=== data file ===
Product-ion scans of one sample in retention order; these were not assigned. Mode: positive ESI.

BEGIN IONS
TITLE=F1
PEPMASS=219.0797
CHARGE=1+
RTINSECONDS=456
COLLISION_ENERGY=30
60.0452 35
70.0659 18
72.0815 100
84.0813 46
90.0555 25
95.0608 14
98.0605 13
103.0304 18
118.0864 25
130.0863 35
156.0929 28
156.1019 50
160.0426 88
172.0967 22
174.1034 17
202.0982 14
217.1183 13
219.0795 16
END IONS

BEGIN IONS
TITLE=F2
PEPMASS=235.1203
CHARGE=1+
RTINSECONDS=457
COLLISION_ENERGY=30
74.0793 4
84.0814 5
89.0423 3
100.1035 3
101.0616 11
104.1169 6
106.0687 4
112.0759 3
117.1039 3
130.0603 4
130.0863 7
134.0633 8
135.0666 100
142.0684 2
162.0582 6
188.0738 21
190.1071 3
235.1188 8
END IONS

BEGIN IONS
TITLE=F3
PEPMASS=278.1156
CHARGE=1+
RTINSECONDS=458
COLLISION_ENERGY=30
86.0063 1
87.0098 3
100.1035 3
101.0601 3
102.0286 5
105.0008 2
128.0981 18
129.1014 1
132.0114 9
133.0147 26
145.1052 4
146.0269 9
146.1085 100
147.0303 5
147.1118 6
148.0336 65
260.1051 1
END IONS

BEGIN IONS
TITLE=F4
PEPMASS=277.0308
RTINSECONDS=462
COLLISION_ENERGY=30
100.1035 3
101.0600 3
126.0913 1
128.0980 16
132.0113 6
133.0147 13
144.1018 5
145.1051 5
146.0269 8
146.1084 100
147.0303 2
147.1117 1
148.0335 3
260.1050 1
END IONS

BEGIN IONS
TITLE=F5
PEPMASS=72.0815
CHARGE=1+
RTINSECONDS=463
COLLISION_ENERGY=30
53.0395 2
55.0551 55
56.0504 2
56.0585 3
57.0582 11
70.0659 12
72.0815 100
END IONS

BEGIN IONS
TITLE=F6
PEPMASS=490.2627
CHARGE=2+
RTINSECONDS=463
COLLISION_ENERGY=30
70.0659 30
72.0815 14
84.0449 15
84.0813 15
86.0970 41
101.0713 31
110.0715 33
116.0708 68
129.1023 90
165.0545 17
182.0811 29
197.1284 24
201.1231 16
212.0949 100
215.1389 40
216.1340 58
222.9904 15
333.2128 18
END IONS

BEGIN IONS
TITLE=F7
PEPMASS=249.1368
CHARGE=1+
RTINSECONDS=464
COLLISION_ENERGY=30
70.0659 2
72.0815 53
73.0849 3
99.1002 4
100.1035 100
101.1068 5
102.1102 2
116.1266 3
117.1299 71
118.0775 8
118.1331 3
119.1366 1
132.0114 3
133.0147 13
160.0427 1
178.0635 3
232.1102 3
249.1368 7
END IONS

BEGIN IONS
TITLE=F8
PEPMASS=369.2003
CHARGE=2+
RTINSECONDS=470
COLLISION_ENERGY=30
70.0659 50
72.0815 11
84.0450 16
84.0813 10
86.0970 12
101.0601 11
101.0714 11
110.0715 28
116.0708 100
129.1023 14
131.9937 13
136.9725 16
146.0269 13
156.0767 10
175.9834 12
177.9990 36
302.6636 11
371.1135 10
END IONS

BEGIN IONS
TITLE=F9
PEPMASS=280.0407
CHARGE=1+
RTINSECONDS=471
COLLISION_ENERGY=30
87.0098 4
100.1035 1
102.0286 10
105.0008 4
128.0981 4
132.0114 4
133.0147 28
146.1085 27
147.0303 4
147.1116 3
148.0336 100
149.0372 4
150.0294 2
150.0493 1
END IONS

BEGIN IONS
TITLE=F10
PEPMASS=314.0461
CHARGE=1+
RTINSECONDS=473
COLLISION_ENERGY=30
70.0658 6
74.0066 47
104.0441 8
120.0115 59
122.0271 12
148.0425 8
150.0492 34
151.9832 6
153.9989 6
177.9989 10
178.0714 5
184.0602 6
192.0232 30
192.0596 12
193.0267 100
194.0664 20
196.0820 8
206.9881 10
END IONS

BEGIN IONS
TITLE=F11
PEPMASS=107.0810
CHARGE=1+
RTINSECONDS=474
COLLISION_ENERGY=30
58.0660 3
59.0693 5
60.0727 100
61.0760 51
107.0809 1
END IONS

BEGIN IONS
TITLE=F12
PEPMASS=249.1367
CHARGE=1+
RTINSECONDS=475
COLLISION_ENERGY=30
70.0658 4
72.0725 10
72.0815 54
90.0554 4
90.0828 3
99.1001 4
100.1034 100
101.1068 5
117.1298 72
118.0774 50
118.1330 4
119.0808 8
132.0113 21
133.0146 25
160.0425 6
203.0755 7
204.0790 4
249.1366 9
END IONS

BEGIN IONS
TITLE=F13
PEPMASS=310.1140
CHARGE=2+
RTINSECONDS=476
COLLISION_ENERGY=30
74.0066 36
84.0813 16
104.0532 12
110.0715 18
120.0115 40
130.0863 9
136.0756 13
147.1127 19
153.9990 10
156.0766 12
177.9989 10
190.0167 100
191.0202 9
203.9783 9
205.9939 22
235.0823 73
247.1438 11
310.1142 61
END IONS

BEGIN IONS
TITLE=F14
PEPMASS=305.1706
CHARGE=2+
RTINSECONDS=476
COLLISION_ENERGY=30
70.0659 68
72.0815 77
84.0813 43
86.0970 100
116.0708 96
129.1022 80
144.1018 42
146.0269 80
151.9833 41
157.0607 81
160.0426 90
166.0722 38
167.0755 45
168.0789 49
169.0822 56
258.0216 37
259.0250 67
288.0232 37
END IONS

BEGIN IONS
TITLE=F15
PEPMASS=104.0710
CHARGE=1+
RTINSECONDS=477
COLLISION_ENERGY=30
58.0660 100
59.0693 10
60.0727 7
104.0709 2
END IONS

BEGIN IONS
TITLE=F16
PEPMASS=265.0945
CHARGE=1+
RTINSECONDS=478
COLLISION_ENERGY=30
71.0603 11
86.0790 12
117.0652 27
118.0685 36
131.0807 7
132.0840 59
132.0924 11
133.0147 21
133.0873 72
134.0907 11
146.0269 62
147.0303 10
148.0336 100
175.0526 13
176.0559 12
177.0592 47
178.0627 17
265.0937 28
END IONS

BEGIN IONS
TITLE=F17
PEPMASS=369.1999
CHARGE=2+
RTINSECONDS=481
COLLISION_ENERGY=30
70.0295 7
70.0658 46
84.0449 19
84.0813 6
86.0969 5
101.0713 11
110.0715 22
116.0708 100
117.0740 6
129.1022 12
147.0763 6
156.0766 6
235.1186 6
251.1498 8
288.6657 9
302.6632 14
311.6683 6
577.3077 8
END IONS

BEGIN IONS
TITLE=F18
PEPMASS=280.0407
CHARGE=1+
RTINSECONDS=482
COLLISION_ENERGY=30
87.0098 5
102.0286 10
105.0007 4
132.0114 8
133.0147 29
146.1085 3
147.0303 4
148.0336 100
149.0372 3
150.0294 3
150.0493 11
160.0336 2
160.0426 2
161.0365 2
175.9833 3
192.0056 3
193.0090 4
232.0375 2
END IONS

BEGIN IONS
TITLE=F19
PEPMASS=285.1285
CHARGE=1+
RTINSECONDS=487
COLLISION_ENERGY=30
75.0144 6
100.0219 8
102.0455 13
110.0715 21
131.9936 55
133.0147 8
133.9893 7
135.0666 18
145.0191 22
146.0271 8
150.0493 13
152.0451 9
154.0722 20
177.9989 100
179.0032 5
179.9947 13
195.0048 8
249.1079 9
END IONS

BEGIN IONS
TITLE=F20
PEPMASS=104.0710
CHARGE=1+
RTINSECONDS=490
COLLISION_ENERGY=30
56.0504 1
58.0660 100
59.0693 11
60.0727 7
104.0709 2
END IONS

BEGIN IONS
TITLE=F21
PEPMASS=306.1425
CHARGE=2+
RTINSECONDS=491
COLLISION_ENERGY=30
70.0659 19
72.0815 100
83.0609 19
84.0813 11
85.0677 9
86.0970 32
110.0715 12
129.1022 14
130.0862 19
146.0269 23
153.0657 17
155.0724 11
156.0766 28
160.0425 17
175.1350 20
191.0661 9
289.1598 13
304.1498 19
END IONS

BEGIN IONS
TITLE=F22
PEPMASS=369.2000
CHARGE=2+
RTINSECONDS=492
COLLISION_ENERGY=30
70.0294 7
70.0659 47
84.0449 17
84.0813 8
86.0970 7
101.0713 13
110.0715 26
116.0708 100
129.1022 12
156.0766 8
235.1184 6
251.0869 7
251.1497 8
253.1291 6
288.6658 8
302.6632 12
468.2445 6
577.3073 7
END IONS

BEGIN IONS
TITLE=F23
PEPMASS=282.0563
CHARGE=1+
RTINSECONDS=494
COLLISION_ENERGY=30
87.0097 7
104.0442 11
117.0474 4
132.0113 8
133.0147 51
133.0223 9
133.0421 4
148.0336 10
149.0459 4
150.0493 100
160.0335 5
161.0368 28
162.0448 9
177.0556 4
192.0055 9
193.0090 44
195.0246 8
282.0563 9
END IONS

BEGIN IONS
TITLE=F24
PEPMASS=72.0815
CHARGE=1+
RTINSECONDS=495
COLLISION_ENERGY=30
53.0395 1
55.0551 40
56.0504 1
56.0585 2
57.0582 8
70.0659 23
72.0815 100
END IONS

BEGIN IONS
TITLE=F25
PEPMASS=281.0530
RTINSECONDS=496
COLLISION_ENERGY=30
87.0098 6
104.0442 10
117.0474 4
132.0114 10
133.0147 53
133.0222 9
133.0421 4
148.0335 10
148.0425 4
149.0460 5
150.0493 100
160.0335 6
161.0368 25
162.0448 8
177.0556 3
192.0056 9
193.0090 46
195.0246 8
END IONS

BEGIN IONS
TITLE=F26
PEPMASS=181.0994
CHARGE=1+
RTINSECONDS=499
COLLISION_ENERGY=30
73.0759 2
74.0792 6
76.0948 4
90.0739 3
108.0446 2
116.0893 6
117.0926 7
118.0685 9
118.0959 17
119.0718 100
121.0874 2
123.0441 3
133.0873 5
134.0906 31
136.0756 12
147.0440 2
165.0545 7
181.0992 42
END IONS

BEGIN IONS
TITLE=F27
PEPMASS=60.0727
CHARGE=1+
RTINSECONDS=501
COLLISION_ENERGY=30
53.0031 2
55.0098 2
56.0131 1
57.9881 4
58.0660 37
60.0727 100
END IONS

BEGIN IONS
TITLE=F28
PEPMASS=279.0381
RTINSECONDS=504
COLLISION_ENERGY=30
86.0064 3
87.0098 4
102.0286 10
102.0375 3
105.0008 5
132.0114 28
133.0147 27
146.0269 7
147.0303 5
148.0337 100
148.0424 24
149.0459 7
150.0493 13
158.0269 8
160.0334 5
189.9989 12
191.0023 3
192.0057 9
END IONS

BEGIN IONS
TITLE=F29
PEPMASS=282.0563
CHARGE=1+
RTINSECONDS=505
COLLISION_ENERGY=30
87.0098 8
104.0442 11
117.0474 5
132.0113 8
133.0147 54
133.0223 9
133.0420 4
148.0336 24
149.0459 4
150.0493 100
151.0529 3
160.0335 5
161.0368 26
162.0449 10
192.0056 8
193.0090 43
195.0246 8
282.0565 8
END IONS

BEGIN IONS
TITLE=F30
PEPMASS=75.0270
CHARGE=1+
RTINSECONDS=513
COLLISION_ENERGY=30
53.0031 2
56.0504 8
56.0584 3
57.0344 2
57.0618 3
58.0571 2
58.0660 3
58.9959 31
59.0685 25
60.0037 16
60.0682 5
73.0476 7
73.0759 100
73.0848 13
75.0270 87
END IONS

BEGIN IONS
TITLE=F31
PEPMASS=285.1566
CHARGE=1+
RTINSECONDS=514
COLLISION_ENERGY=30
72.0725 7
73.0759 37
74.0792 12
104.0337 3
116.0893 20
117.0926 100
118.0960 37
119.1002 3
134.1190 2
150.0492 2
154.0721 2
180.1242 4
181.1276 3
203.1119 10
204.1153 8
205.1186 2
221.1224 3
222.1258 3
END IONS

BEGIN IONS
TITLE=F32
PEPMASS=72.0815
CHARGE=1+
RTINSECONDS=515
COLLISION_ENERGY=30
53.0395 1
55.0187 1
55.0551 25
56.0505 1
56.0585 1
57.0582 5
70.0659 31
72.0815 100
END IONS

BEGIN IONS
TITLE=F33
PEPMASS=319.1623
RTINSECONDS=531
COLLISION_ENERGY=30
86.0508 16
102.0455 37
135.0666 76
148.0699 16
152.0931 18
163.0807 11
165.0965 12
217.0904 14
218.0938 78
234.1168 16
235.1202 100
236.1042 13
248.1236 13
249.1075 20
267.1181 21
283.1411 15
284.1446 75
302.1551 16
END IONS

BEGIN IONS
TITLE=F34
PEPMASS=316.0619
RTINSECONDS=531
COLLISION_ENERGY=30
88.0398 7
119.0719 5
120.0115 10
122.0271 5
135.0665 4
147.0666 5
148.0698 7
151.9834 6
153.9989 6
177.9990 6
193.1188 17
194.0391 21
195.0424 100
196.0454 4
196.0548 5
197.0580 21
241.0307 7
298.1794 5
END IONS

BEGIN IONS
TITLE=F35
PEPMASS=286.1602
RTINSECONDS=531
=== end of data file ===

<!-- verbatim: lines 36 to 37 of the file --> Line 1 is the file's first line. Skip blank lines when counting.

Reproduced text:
100.1035 3
101.0616 11